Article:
Men of 50 require 30 grams of fiber which is equivalent to at least three cups of vegetables and two cups of fruit. Women over 50 only require 21 grams of fiber per day. This is equivalent to at least two cups of vegetables and 1 ? cups of fruit. There is currently no official nutritional recommendation for the amount of omega 3 fatty acids that women should eat, however, it has been recommended that until more is known about the risks of prostate cancer, due to an omega 3 known as, alpha-linolenic acid (ALA), men have been advised to avoid taking concentrated ALA supplements such as flaxseed oil pills.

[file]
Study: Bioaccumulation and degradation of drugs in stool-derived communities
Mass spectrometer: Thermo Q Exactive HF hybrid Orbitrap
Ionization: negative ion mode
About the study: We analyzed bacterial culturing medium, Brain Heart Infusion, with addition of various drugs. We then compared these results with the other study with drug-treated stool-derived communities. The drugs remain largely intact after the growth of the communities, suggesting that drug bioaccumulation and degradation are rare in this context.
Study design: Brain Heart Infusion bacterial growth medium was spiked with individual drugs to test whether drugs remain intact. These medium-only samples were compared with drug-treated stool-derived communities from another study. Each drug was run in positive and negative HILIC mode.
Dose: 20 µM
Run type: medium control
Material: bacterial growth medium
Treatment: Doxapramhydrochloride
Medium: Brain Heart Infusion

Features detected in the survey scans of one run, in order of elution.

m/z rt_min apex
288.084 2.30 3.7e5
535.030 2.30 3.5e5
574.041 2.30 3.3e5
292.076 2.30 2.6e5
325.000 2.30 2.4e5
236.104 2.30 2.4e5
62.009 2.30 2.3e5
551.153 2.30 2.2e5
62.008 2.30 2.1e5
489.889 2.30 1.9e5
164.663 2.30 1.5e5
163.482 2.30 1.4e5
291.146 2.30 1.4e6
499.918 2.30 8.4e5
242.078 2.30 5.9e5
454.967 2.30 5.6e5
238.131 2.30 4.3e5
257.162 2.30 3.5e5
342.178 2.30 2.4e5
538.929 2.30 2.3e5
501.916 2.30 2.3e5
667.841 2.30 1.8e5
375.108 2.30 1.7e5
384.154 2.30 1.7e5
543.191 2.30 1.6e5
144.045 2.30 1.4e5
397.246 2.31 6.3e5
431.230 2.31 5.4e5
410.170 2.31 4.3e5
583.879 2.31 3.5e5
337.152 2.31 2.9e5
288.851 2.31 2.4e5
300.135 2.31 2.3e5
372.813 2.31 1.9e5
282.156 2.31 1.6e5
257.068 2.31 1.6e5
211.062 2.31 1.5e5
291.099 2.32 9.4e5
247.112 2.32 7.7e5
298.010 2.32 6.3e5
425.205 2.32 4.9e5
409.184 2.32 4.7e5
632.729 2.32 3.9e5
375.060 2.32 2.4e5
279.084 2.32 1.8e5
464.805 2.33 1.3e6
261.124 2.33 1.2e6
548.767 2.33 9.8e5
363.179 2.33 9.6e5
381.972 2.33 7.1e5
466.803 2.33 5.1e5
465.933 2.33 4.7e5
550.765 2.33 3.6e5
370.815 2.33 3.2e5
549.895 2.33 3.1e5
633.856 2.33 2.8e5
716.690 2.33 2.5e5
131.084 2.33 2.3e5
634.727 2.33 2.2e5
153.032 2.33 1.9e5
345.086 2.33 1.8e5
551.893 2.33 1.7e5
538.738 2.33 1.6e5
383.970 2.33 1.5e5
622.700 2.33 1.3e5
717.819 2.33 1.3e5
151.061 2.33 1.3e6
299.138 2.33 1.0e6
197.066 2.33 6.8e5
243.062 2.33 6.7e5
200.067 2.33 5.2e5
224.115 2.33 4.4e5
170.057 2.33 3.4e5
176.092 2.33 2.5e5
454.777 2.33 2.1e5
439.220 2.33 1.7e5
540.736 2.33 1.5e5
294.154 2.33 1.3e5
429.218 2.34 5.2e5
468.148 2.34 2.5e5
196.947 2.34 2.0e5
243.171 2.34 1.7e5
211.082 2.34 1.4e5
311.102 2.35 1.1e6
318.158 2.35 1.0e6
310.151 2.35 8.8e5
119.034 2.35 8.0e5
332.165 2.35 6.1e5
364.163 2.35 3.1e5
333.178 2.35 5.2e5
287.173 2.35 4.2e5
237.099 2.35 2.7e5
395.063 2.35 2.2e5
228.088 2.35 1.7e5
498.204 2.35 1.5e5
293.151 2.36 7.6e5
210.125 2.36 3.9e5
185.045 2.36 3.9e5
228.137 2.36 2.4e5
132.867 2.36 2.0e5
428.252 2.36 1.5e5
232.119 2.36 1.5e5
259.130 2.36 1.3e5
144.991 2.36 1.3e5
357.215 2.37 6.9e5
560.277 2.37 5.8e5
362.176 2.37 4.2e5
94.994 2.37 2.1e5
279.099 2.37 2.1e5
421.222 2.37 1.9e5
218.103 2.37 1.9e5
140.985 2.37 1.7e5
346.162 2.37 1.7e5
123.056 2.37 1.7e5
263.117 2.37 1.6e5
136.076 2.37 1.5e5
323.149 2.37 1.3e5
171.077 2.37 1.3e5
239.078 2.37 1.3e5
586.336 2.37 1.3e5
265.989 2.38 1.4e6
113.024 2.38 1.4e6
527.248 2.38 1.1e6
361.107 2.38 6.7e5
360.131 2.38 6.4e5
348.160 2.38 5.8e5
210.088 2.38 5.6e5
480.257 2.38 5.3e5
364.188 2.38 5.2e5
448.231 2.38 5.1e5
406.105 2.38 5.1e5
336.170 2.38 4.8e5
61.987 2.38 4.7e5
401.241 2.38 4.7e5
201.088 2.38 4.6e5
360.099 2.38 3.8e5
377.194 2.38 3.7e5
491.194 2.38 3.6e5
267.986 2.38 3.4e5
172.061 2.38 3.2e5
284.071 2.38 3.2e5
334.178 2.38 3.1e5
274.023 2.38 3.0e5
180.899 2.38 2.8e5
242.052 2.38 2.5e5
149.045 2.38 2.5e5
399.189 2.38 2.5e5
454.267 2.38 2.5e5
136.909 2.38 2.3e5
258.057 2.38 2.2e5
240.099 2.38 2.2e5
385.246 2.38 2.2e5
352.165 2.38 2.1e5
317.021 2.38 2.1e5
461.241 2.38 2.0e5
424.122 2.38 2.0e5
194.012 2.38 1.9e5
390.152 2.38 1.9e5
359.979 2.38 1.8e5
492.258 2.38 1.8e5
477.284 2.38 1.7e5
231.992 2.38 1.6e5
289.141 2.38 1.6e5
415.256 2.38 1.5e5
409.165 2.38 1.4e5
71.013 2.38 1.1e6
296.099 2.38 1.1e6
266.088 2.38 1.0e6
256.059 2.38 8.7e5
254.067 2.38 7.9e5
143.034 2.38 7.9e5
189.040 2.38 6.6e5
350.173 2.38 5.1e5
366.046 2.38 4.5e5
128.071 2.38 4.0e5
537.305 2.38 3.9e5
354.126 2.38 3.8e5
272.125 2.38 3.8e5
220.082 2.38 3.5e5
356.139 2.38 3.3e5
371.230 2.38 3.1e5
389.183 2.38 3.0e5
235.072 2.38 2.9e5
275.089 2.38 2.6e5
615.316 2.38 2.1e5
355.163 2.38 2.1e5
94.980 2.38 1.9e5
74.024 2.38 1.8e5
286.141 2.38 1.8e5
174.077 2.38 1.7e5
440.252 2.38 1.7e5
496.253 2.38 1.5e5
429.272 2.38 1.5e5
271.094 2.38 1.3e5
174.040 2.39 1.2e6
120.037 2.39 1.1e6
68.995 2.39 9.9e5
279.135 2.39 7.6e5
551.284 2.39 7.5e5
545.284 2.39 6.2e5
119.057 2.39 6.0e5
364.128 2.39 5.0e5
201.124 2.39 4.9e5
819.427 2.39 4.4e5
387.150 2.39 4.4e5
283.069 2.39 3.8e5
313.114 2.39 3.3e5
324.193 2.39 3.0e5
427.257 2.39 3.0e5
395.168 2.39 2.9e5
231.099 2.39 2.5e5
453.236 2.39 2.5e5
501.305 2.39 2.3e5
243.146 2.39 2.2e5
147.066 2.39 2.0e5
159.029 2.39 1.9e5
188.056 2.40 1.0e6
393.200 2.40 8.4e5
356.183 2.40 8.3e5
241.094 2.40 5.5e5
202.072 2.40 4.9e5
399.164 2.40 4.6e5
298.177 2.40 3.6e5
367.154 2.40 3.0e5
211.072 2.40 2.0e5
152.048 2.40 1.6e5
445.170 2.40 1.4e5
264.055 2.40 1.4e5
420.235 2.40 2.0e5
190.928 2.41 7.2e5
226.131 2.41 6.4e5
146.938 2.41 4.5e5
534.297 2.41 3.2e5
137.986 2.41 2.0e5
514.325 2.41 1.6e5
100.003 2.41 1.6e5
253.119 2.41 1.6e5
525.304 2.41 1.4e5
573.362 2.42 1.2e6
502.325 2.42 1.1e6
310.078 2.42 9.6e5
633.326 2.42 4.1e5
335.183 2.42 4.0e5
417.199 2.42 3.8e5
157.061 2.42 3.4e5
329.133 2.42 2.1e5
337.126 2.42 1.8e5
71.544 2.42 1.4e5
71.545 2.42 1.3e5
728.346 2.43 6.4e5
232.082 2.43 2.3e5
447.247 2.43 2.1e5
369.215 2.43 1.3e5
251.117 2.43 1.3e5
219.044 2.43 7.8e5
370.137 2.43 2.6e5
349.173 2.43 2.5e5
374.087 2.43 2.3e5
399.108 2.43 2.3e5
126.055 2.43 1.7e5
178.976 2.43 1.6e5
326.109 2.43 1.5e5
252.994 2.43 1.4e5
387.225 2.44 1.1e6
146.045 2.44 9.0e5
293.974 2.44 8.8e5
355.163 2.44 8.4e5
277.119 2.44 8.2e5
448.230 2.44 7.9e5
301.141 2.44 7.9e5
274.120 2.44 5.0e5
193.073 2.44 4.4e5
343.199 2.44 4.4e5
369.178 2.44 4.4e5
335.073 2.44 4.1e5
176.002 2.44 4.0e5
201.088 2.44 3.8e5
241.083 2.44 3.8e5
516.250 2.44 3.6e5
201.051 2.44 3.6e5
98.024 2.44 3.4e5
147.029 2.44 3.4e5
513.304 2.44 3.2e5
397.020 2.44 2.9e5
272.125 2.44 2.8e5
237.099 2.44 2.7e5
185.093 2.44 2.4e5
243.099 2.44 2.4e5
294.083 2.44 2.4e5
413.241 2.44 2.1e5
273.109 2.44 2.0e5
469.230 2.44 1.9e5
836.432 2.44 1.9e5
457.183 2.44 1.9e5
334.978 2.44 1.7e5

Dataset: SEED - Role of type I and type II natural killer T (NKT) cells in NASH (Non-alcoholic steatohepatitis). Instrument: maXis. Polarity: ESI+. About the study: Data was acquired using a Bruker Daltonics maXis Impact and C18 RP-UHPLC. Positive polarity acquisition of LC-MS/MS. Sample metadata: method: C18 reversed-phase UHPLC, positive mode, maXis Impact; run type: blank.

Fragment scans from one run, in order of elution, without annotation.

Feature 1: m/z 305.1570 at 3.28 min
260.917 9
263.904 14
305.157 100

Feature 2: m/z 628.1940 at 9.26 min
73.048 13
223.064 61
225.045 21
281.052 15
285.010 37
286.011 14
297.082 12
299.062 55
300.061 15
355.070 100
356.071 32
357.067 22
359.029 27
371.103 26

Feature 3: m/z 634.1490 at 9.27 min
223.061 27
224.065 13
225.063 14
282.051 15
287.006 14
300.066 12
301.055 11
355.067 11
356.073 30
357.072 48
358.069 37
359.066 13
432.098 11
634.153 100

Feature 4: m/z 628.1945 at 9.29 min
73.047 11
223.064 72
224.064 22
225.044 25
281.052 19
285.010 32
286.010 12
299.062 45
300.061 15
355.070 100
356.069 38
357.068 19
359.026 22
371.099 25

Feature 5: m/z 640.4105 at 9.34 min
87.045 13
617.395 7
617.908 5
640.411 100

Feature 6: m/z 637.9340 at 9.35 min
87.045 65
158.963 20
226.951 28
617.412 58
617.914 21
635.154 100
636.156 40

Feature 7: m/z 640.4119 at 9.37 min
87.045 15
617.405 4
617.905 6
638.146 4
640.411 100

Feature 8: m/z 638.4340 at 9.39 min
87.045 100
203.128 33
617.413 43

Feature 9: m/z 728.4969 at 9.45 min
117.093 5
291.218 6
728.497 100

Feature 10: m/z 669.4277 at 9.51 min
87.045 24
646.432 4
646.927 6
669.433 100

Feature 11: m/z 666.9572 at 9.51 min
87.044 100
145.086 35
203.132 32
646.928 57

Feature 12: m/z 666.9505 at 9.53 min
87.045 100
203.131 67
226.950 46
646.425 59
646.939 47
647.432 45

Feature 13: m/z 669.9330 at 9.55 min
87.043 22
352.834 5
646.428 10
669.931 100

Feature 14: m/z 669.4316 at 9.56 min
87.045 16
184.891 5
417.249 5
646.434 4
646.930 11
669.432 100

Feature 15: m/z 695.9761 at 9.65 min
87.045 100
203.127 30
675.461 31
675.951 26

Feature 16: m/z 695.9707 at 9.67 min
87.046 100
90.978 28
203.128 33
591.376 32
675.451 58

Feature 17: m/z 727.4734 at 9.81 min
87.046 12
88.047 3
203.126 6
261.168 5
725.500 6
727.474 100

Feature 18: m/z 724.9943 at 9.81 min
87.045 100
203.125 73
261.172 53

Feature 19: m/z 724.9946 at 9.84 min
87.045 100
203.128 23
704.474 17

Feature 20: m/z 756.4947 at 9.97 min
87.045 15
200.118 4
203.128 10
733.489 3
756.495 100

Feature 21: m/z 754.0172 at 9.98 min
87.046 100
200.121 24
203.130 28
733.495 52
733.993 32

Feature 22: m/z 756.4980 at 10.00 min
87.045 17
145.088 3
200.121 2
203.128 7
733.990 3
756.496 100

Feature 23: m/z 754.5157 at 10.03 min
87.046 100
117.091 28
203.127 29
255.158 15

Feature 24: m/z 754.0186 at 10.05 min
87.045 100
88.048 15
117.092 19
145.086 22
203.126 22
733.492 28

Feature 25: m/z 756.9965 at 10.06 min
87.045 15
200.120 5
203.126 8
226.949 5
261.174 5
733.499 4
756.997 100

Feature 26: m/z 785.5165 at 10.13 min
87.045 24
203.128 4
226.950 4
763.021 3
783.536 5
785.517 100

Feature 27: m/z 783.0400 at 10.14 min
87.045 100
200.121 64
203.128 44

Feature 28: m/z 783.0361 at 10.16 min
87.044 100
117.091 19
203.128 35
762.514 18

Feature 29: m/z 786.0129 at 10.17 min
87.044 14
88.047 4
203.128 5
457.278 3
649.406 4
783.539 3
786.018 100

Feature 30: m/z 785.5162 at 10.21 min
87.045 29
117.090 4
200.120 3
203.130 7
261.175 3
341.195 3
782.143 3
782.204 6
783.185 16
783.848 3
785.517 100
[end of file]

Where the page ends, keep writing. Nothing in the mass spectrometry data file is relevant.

Other Omega 3 fatty acids benefit both, men and women, because they have been shown to help lower triglycerides and increase the good HDL cholesterol, as well as, act as an anticoagulant to prevent blood from clotting (Gloria Tsang, 2006). In conclusion, people of all ages should aim for fitness, build a healthy base, and choose sensibly, when developing their eating habits and healthy diets. Choose a lifestyle that combines sensible eating with regular physical activity. No single food can supply all the nutrients in the amounts that an ndividual needs so choose the recommended number of daily servings from each of the five major food groups to ensure that you get all the nutrients that you need. Choosing a diet that is low in saturated fat and cholesterol and moderate in total fat is also an important factor in choosing a healthy diet and establishing good eating habits. Always emphasize the importance of physical activity along with a healthy diet. It is recommended that adults strive for an “active” lifestyle that is equivalent to 60 minutes of moderately intense physical activity throughout each day (Menu and Nutrition Requriements). REFERENCES